How many times have people told you that it’s not possible or maybe even shunned you for working so hard that it hurt to sit down the next day?
Excellence only comes to those who are willing to suffer for their art, and the path is often long and lonely.
Surround yourself with people who encourage you, not those who respect mediocrity and expect you to follow their own flawed methods and mindsets.
4. Spending Too Much Time Idolizing Others
Constantly checking out other people on social media and wishing you were them? Why not put in the effort and be better than them?
We all started somewhere – even them.
Dig in, dig deep and be prepared to grit your teeth and kick butt where it counts.
5. Spending Too Much Time Hoping Others Fail
Sounds silly but it’s true. The human nature is a strange one and most of us like to see others fail when they are trying.
This same mentality applies to the individual as well. Because we cannot embrace other people’s success, we are -unfortunately – unable to accomplish our own goals.
Less time spent being resentful or jealous of others and more time spent on yourself will yield results.
6. Popularity Contest
I could write a book on this one. I know so many people who claim they spend hours on the gym but have little results to show for it.
Their claim that gym time doesn’t lean them out or they are building muscle and not losing fat is the usual nonsense we hear too often.
Follow them and you’ll see why results are not achieved. They spend more time taking selfies, videos and talking rather than training.
Then with the assumption of having spent “hours” in the gym, terrible eating habits ensue.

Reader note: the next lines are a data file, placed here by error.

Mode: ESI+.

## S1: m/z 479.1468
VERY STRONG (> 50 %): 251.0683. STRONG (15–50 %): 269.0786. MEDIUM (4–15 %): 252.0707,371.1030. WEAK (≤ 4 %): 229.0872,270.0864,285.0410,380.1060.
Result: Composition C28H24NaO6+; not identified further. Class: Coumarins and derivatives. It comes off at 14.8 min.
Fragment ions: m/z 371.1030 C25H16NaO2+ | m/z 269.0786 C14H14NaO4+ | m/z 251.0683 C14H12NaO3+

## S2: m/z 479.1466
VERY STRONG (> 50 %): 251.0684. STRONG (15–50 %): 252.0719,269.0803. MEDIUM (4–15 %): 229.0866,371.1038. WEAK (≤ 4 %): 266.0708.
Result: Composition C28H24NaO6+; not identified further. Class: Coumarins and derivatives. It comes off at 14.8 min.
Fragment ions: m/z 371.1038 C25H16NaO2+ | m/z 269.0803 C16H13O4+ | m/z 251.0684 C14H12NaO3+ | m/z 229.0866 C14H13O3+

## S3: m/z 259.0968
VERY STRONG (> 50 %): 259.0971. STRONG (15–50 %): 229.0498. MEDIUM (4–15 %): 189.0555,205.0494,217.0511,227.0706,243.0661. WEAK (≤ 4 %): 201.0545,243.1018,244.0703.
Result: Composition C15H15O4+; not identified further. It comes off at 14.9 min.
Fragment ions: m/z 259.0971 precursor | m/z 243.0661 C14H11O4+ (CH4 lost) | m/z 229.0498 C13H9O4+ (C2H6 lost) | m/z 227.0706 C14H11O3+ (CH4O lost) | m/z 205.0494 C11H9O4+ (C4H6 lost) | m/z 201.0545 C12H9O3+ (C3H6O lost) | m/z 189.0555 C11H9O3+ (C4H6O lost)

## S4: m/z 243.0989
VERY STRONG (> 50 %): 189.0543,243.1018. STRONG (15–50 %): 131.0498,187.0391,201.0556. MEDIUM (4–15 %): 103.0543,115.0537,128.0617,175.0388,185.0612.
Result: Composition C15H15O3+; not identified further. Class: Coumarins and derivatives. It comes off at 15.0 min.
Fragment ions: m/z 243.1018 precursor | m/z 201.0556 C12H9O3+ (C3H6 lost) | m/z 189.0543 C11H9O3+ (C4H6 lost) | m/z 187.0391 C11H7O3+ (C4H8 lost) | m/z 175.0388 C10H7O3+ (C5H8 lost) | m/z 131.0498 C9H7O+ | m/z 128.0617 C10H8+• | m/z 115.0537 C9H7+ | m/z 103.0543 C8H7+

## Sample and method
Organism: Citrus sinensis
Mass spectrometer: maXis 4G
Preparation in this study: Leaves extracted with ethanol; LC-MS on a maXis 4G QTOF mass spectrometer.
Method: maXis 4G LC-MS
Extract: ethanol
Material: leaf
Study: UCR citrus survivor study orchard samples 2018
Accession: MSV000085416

The result? No results.
7. Lack Of Precision
Training faster will make you faster, training slow will make you slow.
Many people I speak to have ambitious goals but lack training precision. It is one thing to want to run a marathon and another to be able to do it competitively.
The latter requires a lot more effort and precise goals to be set during training.
Are you doing enough?
8. No Deeper Purpose
Getting fit and staying there requires a purpose – more than just Instagram or impressing other people with race results.
Staying the fight establishes a purpose that is beyond what is quantifiable. It is a drive within us that remains invisible to others as we seek excellence with only ourselves as a yardstick.
The world is a blur and we focus on only one thing – becoming better. Too many find it hard to discover a deeper purpose and like that job that seemed enjoyable initially, it will eventually fade out.
I embarked on Beast.Body.Machine as a personification of my own fitness goals – to find out how fit I could become in one lifetime.
Through this, I realised that my fitness goals could no longer be quantified by how many Ironmans I did, because the deeper desire to do more only became more apparent after completing each race.
I hungered for more and my thirst for becoming better has never been more pronounced.
That’s probably why I can bring myself to train daily – as painful as it gets, as hard as it becomes and as lonely as the path grows as it slowly but surely becomes narrower.
5 years, 60 months and 1825 days. Who knows what the future will bring.